Dionaea Muscipula (Venus Flytrap) Sarraceniaceae (Pitcher Plants)

Sometimes I forget the magnificent aspects of living in North Carolina. With the mountains in the west and coastal plains in the east, the diversity and accessibility of natural beauty can be easily taken for granted. Growing up in the mountains, I lived just a few miles from the Blue Ridge Parkway, countless hiking trails, and gorgeous waterfalls. Nature scenes usually seen in documentaries were just steps beyond my back yard. Yet, at the time I felt the area to be uninspiring and constricting. Only after leaving for college did I appreciate the beauty of my hometown and the state in which I’ve always lived.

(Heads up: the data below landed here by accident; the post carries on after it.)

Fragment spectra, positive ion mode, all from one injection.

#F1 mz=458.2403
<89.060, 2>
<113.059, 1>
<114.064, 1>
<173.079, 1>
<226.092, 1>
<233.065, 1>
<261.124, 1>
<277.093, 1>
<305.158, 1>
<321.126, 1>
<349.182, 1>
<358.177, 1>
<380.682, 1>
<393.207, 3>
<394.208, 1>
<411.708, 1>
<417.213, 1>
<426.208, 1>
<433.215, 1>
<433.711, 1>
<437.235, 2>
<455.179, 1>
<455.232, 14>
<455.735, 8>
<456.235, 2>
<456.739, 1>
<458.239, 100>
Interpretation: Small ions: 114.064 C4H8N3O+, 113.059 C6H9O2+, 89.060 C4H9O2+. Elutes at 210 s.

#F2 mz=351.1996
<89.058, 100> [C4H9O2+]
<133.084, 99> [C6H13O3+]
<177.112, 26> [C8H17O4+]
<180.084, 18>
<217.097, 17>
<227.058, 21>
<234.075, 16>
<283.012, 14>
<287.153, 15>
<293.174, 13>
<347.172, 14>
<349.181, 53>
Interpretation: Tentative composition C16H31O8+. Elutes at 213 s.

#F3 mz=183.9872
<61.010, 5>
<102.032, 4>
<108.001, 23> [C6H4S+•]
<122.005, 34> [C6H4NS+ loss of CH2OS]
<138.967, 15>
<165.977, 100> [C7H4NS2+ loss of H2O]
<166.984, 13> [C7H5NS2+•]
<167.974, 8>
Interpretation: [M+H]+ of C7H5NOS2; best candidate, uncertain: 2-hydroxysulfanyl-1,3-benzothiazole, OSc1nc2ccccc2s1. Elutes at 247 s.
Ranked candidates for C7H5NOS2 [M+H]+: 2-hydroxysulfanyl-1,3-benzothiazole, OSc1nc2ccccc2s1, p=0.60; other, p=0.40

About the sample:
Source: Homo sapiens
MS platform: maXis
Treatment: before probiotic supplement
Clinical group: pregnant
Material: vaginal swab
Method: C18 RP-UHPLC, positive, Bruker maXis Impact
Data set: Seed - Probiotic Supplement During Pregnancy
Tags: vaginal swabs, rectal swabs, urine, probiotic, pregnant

On the east side of the state, people visit places like Wilmington for fun on the beach, exploring the famous battleship, or drinking at the downtown bar scene. However, in the most unlikely location, some locals recently brought me to see carnivorous plants, which grow natively there. A bog rich with venus fly traps and pitcher plants sits just behind an elementary school, just a few steps away from the major shopping mall. Some species, unable to inhabit any other global location, live here, of all places. This year has been particularly dry, with a drought in full effect. These plants survive due to bog lands and special climate conditions. Needless to say, the plants are not nearly as beautiful as usual, but still seem to have a romantic, if not prehistoric, look even when dry and withered. This is a documentation of what plants have survived through the summer heat, promising a future of lush greenery when normal weather conditions return.